Key Points Weight bearing CT (WBCT) combined with coverage mapping (CM) and 3D distance mapping…
- Weight Bearing CT (WBCT) has helped surgeons better understand the orientation and specifications of patients’ joints, and it allows for the development of individualized cutting guides that are both reliable and reproducible.
- Using preoperative WBCT for intraoperative procedures can both decrease operative time and increase rates of implant survival.
- WBCT with patient specific instrumentation (PSI) has the potential to improve accuracy and reproducibility of component alignment, resulting in more appropriate correction of deformities which can in turn decrease the need for corrective osteotomies, lowering the burden on patients.
The following is a summary of review article in HSS Journal: The Musculoskeletal Journal of Hospital for Special Surgery, published July 2021 by Dr. Jacob Zeitlin, Henry Jensen, MD, and Scott Ellis, MD, on the advantages of weight bearing CT (WBCT) and patient-specific instrumentation (PSI) for total ankle arthroplasty (TAA).
As weight bearing CT (WBCT) emerges as the new standard of care, the ability to create patient-specific instrumentation (PSI) and obtain intraoperative images has been invaluable when it comes to procedures such as total ankle arthroplasty (TAA), as well as several other foot and ankle procedures.
WBCT uses Cone Beam CT technology to image a patient in a natural standing position. This technique allows for a clearer view when identifying underlying pathologies such as malalignment and impingement, which may not be as obvious when a joint is under it’s normal load.
Conventional X-Rays have several perspective limitations, including rotation, fan distortion, and reproducibility, not to mention the 3D complexity of the foot and ankle presents a big challenge when analyzing in two dimensions. Conventional CT (MDCT) can compensate for some of these limitations by adding in the 3D element, but still lacks the ability have the patient in a weight bearing position, giving a misrepresented view of the pathology.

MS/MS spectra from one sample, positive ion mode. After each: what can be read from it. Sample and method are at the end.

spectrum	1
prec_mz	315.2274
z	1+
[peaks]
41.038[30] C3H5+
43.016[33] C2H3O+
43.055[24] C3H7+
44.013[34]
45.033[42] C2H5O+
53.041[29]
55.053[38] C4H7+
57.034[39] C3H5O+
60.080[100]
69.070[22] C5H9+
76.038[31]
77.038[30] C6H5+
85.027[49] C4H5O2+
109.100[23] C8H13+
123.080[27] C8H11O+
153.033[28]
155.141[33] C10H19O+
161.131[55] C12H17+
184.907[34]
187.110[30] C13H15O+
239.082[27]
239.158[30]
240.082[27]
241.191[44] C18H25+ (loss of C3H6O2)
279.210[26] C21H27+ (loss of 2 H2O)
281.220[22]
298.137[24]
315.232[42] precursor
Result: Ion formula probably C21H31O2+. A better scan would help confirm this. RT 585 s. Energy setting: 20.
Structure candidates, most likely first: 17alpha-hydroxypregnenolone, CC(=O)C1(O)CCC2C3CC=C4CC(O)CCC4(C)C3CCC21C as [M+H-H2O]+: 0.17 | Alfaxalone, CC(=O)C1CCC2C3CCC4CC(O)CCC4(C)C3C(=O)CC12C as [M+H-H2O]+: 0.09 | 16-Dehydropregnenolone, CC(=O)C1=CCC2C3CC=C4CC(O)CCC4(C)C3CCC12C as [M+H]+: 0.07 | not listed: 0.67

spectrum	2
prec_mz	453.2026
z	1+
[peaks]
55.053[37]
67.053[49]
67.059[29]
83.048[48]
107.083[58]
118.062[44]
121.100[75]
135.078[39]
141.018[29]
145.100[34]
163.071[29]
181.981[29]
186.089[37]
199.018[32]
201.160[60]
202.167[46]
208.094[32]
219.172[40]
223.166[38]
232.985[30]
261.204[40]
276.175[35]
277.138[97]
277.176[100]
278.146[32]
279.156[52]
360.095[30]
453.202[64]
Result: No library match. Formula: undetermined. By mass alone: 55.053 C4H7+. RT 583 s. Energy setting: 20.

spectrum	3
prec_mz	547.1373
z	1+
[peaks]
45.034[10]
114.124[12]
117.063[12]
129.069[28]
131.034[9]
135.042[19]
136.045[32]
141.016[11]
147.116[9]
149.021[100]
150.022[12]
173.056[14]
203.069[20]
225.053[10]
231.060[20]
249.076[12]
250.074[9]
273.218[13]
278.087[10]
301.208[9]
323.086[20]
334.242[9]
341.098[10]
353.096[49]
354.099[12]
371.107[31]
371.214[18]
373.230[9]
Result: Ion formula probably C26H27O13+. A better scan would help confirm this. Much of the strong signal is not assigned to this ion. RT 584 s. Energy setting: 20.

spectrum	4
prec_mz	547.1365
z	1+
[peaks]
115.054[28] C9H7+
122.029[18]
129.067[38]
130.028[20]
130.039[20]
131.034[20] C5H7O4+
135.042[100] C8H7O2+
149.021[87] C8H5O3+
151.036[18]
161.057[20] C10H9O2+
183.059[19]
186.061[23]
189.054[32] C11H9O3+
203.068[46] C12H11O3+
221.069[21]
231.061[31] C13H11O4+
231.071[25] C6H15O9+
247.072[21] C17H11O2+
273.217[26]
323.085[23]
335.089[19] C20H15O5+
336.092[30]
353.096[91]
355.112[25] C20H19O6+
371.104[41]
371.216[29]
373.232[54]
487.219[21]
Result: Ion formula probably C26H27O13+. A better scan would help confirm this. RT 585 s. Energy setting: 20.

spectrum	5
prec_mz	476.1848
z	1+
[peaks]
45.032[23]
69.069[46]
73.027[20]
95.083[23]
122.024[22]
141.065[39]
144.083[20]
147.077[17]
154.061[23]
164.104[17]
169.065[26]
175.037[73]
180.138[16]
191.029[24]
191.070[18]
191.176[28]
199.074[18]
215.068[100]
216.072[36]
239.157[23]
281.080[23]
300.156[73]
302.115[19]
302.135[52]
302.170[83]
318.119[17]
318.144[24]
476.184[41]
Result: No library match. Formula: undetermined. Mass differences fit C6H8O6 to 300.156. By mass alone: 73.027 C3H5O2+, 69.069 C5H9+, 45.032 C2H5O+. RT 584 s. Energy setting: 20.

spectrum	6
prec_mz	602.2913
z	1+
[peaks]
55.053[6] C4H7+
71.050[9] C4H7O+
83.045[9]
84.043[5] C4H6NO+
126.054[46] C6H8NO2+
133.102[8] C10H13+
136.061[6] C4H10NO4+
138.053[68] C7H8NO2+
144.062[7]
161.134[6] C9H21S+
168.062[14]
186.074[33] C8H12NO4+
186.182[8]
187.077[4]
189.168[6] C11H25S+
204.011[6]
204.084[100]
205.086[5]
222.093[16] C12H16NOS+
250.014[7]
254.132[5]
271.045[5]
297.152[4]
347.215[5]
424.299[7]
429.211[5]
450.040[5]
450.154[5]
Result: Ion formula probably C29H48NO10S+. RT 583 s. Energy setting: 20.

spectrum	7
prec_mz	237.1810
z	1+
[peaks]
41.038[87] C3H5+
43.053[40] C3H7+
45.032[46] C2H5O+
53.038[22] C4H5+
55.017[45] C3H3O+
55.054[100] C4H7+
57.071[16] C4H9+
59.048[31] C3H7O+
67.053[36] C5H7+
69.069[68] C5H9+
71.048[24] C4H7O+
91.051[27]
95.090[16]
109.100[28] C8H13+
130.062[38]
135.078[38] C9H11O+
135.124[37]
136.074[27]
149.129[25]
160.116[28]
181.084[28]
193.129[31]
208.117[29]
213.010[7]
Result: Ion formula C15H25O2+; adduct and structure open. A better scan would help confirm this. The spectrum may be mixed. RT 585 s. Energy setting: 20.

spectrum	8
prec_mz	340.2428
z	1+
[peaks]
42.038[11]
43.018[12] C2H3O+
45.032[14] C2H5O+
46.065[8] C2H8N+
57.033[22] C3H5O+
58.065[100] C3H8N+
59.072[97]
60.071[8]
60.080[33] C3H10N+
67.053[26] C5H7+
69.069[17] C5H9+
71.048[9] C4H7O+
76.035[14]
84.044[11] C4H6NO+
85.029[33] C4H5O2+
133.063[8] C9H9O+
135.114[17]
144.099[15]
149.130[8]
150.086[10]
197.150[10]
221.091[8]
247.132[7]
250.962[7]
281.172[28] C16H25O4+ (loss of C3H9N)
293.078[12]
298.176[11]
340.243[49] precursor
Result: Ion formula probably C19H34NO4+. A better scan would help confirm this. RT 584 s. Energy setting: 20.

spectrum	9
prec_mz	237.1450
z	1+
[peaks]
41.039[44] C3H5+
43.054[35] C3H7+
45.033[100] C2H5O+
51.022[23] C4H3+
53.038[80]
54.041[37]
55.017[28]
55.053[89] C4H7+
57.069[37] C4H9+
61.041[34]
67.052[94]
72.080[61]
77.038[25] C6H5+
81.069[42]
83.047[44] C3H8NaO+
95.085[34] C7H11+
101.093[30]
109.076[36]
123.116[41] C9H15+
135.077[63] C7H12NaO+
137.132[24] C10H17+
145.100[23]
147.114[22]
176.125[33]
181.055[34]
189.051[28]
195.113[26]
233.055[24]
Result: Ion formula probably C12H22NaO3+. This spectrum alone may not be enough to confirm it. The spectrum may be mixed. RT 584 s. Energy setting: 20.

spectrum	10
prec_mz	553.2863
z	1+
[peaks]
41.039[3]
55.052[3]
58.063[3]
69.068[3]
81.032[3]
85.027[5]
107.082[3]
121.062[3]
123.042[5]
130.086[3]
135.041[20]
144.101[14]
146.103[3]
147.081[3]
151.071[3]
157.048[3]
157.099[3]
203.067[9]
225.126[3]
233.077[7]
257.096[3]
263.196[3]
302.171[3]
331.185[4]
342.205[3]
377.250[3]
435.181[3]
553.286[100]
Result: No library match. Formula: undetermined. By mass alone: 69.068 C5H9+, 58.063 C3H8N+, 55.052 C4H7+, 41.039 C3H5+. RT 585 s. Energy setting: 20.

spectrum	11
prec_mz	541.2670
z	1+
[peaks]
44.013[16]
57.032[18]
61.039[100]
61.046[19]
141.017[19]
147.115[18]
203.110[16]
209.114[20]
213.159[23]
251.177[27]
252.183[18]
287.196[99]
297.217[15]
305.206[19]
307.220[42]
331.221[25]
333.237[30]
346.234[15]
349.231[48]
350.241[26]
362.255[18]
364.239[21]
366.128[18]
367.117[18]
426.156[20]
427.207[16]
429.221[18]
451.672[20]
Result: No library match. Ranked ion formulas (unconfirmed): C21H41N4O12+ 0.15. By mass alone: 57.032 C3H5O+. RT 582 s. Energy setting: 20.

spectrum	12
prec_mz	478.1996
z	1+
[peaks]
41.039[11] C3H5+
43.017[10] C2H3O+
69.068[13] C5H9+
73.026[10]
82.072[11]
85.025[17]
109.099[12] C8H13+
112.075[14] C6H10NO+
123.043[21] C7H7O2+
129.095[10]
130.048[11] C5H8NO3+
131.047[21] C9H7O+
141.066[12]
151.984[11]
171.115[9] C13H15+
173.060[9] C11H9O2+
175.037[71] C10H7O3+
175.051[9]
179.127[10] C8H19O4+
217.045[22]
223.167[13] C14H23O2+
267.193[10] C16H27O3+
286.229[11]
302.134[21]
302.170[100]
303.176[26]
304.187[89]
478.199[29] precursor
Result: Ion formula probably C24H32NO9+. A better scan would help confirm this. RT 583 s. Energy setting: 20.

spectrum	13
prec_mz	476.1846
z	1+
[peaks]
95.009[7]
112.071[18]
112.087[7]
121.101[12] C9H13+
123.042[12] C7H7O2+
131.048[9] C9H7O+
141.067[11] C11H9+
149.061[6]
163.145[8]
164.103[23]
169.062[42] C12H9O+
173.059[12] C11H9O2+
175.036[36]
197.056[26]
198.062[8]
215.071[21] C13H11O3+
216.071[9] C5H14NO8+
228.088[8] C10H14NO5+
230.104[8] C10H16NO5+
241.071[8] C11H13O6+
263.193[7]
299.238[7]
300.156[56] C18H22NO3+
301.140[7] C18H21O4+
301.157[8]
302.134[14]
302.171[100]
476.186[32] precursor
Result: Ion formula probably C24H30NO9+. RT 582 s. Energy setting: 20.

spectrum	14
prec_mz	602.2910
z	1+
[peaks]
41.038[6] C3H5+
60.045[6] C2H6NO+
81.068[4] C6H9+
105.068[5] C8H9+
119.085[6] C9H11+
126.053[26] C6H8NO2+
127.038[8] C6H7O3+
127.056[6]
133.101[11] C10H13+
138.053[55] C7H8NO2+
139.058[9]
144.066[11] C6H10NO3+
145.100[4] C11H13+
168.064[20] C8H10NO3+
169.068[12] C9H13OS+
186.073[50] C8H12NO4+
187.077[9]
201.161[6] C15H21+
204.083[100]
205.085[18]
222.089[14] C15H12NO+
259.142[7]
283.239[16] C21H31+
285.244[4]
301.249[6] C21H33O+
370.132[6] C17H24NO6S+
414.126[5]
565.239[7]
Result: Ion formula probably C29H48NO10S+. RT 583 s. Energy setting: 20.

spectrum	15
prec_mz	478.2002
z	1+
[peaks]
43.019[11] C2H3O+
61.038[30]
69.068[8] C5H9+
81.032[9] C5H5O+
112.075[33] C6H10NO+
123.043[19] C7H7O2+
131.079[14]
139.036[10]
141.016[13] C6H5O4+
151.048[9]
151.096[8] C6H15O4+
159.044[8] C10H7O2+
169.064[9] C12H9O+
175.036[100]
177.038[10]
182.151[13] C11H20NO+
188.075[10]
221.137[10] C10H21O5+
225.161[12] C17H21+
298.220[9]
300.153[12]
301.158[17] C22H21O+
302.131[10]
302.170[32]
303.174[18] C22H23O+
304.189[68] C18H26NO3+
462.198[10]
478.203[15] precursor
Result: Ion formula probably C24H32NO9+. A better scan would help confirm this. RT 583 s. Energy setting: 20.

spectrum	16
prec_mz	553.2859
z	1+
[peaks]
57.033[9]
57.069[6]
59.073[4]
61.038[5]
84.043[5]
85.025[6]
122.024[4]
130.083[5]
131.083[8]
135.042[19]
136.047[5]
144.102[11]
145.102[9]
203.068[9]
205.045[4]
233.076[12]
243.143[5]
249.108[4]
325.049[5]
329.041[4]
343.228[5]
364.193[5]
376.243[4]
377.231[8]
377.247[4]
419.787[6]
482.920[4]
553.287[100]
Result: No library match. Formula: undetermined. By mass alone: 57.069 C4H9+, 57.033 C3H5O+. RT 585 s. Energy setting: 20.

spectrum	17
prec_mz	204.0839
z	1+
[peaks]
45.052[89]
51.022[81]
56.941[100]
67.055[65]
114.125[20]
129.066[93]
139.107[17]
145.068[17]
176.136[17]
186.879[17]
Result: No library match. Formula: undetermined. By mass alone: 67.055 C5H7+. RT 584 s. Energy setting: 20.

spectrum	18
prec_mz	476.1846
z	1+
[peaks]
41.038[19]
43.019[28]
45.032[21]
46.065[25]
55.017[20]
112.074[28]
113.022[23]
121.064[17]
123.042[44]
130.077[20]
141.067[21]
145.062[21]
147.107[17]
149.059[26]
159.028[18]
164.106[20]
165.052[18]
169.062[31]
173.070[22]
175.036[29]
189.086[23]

WBCT for Preoperative Imaging
WBCT can enhance pre-operative planning for TAA, adult-acquired flatfoot deformity (AAFD), hallux valgus, syndesmosis, lateral ankle instability, and many other foot and ankle related surgeries. For patients with hallux valgus, WBCT could identify the degree to pronation of the first metatarsal to guide surgical management.
WBCT for TAA
Arthritis of the ankle joint affects about 1% of the population with the end-stages leading to daily pain, swelling, and debilitation. TAA is now seen as a valid alternative to ankle arthrodesis, which historically was the gold-standard treatment for ankle arthritis.
WBCT images assist in modeling implant sizing and position and creating preoperative guides that optimize implant placement to be more accurate and reliable, leading to higher rates of implant survival.WBCT and PSI improve bone cutting precision prior to implant insertion, which is vital to a successful surgery and postoperative outcomes.
Those same preoperative WBCT scans are also useful for evaluating concomitant deformity corrections, such as calcaneal osteotomies, which is clinically relevant as 73% of ankles with a varus deformity greater than five degrees require an ancillary procedure.
The available evidence shows that using preoperative WBCT for intraoperative procedures can both decrease operative time and increase rates of implant survival.
Several PSI systems use customizable modules created from CT images to help surgeons with implant placement. Most widely used is the Stryker Prophecy® Surgical Planning System commonly used for preoperative navigation with the Infinity™ total ankle system. WBCT has recently been used alongside Prophecy® to aid in more precise measurements to improve patient outcomes. Other PSI systems which also benefit from WBCT are Exactech Vantage® Ankle PSI (Exactech, Gainesville, FL) and APEX 3D™ Total Ankle Replacement System (Paragon28, Englewood, CO).
There are significant potential benefits to adopting intraoperative navigation systems, such as those used for hip and knee replacements, for foot and ankle. These systems could offer precise and accurate implant positioning. While current WBCT and PSI allow for precise tibial and talar cuts, there is still a risk for implant malrotation or malposition.
Dr. Jacob Zeitlin noted that a key to unlocking further improvements would be to validate deep learning and artificial intelligence algorithms that could, for example, predict clinical outcomes. These methods would only become more accurate as more data is collected.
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